Home #newagemusic Stephen Edwards – Piano Music From Movies You’ve Probably Never Seen Review

Stephen Edwards – Piano Music From Movies You’ve Probably Never Seen Review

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Stephen Edwards’ “Piano Music From Movies You’ve Probably Never Seen” is an entertaining and spellbinding collection that, as promised by the title, contains pieces from lesser-known films. Edwards’ original music is highly visual. I found myself wanting to see every movie from which the music is taken from, although some of these films are hard to come by. In the same way as Edwards’ music from blockbusters such as “Dallas Buyers Club” and “Glow”, this collection too is like a treasure chest for any film music fan.

Stephen Edwards (born 1962) grew up in Ann Arbor, Michigan. Like so many kids of his era, his musical background started with piano lessons at the young age of 7. His musical passions broadened and deepened when attending Lawrence University in Wisconsin, where he received a Bachelor of Music in piano performance. Stephen moved to Los Angeles in 1987 and immediately hit the “circuit,” playing at bars and restaurants. Success came relatively early when he was hired to compose the score for the film “Midnight Fear” in 1990.

In 2000, an artistic landmark was reached when he composed “Ave Maria Mass,” which had its debut performance at Carnegie Hall in 2004, performed with a 50-piece orchestra and a choir of 300 vocalists. Stephen Edwards’ music has been used in over 100 movies, including “Nomadland”, “The Mechanic”, “The Prestige”, and “Syndrome K”, which he also produced and directed. When it comes to “Piano Music from Movies You’ve Probably Never Seen”, music promoter Stacey Bonk said, “be forewarned, it may send you searching on Netflix, Amazon Prime, or HBOMax, looking for the films in which the music is featured!” 

Midnight Fear x 2
The album opens with two pieces from the thriller “Midnight Fear”, which we learned above was the first movie to feature Edwards’ music. “Bed to Hayknife” is a light waltz that twists and turns wonderfully. I love its atmosphere! It makes the listener reflect and feel. I guess that’s the primary goal of any movie soundtrack. “Bed to Hayknife” also shows Edwards’ abilities as a pianist. It is a promising start to the compilation!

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“Jen’s Theme” is a sad piece, although I believe it is even more emotionally charged when you see the video. In the liner notes, Edwards writes: “I jumped at the chance to do a solo piano cue for the female lead Jenny (played by August West) who had been taken hostage and was trying to figure a way out.” There is a fragility and beauty to “Jen’s Theme” that you will immediately pick up on.

The Minister’s Wife
I know it might seem like a cliché, but there is a well-made human touch to every piece on the compilation; The listener immediately picks up on the emotional qualities. Listen to “The Minister’s Wife,” and you will see (and feel!) what I mean. “Armed and Deadly” is the theme from “a movie about terrorists led by a droid”. It is a wonderful composition that is easy to remember. It might be even more memorable than the movie itself.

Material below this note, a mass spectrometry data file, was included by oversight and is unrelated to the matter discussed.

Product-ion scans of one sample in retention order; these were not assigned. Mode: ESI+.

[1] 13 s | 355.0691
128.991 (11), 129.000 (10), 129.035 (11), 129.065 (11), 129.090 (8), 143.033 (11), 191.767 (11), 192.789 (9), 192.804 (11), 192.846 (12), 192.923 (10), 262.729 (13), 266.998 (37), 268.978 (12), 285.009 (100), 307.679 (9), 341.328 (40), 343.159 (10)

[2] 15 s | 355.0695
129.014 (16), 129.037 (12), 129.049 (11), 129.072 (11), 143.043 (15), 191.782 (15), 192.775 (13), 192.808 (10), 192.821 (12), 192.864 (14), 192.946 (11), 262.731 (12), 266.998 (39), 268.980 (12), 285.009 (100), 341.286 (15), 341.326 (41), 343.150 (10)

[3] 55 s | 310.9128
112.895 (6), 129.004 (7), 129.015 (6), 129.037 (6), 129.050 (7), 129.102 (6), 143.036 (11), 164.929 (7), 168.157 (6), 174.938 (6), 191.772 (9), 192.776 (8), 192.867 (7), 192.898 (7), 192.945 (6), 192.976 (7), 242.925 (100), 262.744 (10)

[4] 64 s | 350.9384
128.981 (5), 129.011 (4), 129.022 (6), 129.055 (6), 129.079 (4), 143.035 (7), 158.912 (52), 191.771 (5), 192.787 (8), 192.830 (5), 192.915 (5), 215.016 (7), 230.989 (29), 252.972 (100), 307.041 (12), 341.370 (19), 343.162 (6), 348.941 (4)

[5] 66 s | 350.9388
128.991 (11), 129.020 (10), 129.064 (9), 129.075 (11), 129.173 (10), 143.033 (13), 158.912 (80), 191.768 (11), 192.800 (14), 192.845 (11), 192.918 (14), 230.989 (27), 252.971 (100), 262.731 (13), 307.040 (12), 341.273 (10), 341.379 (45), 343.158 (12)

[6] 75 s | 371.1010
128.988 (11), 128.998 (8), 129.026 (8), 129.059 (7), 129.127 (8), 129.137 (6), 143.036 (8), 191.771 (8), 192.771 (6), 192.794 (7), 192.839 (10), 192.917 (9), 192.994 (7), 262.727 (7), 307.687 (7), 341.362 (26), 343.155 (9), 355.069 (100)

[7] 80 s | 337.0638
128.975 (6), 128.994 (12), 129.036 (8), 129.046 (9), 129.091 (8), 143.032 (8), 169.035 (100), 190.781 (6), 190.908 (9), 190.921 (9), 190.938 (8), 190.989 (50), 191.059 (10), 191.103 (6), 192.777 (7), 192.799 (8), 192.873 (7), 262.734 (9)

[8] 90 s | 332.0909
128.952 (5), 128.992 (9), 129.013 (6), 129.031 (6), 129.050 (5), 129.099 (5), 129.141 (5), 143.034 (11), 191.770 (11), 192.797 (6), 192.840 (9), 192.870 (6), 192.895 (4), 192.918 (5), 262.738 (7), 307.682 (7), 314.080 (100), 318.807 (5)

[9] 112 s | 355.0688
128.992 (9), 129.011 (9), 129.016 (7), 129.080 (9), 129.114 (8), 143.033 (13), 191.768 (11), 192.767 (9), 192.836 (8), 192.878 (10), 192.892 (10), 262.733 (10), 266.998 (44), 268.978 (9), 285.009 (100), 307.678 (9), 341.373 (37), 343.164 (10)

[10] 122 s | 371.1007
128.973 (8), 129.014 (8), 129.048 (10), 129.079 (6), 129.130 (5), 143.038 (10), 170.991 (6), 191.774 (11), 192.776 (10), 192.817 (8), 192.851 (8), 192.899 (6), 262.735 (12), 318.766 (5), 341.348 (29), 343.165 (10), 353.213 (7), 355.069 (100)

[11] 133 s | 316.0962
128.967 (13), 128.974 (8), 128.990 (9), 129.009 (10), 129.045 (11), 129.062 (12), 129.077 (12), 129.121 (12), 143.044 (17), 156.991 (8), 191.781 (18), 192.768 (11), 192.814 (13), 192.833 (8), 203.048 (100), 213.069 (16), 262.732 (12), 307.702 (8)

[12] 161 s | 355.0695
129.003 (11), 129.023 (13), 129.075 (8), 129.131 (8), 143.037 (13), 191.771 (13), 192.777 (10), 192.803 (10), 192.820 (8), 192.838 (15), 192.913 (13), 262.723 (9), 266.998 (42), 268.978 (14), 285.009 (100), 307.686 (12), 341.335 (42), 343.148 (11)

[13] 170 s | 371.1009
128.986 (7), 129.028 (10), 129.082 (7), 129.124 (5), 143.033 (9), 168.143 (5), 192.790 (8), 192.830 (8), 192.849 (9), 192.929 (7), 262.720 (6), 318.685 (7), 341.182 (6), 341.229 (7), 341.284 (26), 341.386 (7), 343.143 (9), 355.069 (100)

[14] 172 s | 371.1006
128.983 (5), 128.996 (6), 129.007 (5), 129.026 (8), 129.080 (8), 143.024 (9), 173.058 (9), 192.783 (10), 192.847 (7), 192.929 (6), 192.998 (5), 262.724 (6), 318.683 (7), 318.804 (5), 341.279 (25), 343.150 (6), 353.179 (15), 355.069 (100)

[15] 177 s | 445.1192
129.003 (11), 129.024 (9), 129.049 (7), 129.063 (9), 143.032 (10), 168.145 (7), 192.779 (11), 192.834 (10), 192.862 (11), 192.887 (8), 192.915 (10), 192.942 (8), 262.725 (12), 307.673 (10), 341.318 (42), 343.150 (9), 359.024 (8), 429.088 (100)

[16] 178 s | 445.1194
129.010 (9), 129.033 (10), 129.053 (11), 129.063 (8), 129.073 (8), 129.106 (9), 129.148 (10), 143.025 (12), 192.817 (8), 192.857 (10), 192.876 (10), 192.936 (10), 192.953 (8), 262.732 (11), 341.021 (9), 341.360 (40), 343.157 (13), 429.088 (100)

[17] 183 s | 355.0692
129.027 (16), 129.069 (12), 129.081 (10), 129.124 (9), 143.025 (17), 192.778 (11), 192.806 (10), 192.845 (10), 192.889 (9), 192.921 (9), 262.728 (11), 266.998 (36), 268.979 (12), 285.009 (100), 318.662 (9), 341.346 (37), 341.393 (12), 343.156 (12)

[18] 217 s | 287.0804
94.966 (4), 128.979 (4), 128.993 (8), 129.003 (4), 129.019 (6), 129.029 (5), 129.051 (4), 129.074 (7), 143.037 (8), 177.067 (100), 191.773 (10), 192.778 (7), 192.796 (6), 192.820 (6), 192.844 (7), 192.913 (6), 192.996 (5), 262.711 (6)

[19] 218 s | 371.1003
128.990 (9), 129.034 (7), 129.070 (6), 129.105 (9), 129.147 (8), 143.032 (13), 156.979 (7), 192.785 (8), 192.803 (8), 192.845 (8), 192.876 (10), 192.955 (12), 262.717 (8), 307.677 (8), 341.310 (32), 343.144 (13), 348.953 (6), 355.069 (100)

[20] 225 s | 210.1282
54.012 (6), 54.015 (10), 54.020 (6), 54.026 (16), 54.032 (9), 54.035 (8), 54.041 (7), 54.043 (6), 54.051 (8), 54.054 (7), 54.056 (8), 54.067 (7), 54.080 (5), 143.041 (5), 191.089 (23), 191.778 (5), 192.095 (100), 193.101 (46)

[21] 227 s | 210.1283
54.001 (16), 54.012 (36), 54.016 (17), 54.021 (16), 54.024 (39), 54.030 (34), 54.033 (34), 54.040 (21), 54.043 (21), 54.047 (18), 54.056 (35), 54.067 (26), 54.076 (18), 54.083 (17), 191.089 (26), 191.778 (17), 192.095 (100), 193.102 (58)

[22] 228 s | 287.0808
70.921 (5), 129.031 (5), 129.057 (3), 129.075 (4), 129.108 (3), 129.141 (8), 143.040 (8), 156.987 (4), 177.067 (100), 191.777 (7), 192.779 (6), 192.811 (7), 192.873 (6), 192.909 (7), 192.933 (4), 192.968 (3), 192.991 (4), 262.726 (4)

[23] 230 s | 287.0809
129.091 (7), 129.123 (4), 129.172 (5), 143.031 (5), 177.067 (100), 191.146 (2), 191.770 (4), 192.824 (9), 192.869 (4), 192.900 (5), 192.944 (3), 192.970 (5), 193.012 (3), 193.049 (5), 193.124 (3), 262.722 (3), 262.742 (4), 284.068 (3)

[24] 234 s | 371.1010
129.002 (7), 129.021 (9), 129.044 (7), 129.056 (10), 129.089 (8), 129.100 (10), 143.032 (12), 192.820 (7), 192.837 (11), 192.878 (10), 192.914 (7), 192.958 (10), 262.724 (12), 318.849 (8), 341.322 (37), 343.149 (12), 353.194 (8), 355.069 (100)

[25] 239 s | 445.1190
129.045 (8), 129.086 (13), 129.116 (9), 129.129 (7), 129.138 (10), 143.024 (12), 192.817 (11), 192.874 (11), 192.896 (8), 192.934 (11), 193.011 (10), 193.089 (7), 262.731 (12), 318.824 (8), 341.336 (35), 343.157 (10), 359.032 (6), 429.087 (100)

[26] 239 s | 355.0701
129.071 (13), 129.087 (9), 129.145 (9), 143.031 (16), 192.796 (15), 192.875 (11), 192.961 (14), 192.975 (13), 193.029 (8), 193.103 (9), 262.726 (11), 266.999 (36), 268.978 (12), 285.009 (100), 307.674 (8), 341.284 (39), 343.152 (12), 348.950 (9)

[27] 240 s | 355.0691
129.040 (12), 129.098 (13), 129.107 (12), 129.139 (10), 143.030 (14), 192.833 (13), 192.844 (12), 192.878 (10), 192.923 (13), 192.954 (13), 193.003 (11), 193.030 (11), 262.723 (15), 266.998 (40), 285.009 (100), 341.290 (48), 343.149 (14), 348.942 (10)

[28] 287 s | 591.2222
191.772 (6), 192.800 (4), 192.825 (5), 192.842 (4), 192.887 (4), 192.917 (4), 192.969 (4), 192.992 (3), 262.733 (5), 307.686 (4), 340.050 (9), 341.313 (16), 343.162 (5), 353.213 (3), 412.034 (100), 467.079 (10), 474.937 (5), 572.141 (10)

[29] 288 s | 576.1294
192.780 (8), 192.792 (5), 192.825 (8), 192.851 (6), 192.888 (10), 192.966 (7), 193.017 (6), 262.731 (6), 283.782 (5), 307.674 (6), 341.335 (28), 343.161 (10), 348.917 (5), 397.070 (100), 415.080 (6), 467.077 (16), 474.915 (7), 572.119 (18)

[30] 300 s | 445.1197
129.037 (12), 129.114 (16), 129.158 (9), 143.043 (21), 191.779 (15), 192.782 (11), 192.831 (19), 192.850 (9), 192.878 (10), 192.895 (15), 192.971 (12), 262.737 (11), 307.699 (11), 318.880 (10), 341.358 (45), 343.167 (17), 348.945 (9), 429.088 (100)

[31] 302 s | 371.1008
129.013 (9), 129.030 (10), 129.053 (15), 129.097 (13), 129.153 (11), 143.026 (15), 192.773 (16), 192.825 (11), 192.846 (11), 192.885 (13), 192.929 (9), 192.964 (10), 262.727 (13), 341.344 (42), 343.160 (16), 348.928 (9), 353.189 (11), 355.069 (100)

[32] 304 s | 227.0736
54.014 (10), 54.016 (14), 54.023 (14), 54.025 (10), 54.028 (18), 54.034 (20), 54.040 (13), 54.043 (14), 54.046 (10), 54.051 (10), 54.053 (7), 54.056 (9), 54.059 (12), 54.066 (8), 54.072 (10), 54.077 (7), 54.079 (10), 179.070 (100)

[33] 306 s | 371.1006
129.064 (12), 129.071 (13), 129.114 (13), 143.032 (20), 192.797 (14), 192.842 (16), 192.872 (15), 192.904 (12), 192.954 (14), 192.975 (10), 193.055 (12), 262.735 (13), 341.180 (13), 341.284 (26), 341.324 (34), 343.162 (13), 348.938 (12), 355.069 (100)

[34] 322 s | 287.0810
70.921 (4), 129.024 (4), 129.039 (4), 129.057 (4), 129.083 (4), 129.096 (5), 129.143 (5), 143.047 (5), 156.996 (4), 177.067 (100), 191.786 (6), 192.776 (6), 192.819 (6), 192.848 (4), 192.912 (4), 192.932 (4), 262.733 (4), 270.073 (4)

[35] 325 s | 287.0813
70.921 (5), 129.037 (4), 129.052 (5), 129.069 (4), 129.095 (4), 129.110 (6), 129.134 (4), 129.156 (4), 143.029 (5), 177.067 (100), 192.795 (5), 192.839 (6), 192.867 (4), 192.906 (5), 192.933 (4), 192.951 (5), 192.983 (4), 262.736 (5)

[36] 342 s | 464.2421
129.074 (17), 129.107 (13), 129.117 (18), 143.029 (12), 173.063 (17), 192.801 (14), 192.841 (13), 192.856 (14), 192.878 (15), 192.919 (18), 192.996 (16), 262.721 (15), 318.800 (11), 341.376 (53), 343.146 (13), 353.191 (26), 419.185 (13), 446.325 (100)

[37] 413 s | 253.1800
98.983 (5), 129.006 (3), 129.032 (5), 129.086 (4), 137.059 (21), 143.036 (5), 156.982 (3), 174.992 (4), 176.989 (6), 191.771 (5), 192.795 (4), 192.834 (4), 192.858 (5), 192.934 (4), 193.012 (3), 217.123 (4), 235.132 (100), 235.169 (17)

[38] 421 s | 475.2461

Here is the complete tracklist: 

Next out is “Illegal in Blue”. Here too the force and passion of the music surpass the movie (based on the description at least): “it is an erotic thriller that nobody saw about a rogue cop who falls for a femme fatale”.

On “Conspiracy of Fear”, Edwards was to “create a theme over a montage of computers and spy networks that made the audience feel the human side of the emotional landscape of the film.” From what I can tell, Edwards did an outstanding job! The melody instantly connects with the listener and telling us what to expect. This is an emotionally charged moment. “Project Shadowchaser III” might not be the best sci-fi movie made, but Edwards’ music captures the loneliness of outer space perfectly. Listening to the piece, I cannot help reflecting on how bad movies sometimes have great soundtracks. To quote Rolling Stone, it is a “Burn the film, play the soundtrack” kind of situation.

Some of the pieces have classical inspirations, especially “Nocturne of the Sea” (used on the tv series “Alias”). It has a touch of Debussy or Ravel. One of my favorite compositions here is “Piano and Innocence” from the Steven Segal movie “Today You Die” (2005). The music plays as the main characters are planning their next crime. There is a melancholy here that I find fascinating. The quiet “Theme from Rome and Jewel” is another winner. The build-up and conclusion are magnificent! “Intervention Main Title” takes the compilation in a new and creative direction. Edwards used the piano in new ways (rubbing various items on the strings etc.). The light and jazzy “Requiem for My Mother Theme Stride” is a nice contrast to the following “Requiem Agnus Dei for Piano”, showing how versatile Edwards is as a composer.

Two of the best pieces are saved for last. I found myself looking for the replay button when “Syndrome K Main Title” came on. This is music from a WW2 documentary Edwards produced, directed, and scored. The last piece is the opening music from “Death Link” (2021).

In conclusion: If you love movies, you also love movie music. It is as simple as that. “Piano Music from Movies You’ve Probably Never Seen” by Stephen Edwards is an outstanding collection of piano pieces. Even though the movies weren’t big successes, it wasn’t because of Edwards’ music. It is phenomenal! My recommendation is; Listen to “Piano Music from Movies You’ve Probably Never Seen” first, then watch all the movies you can get hold of. Or you can skip the movies altogether and enjoy the music. Then you will notice that Edwards is a terrific performer too.

For more information and music samples, visit stephen-edwards.com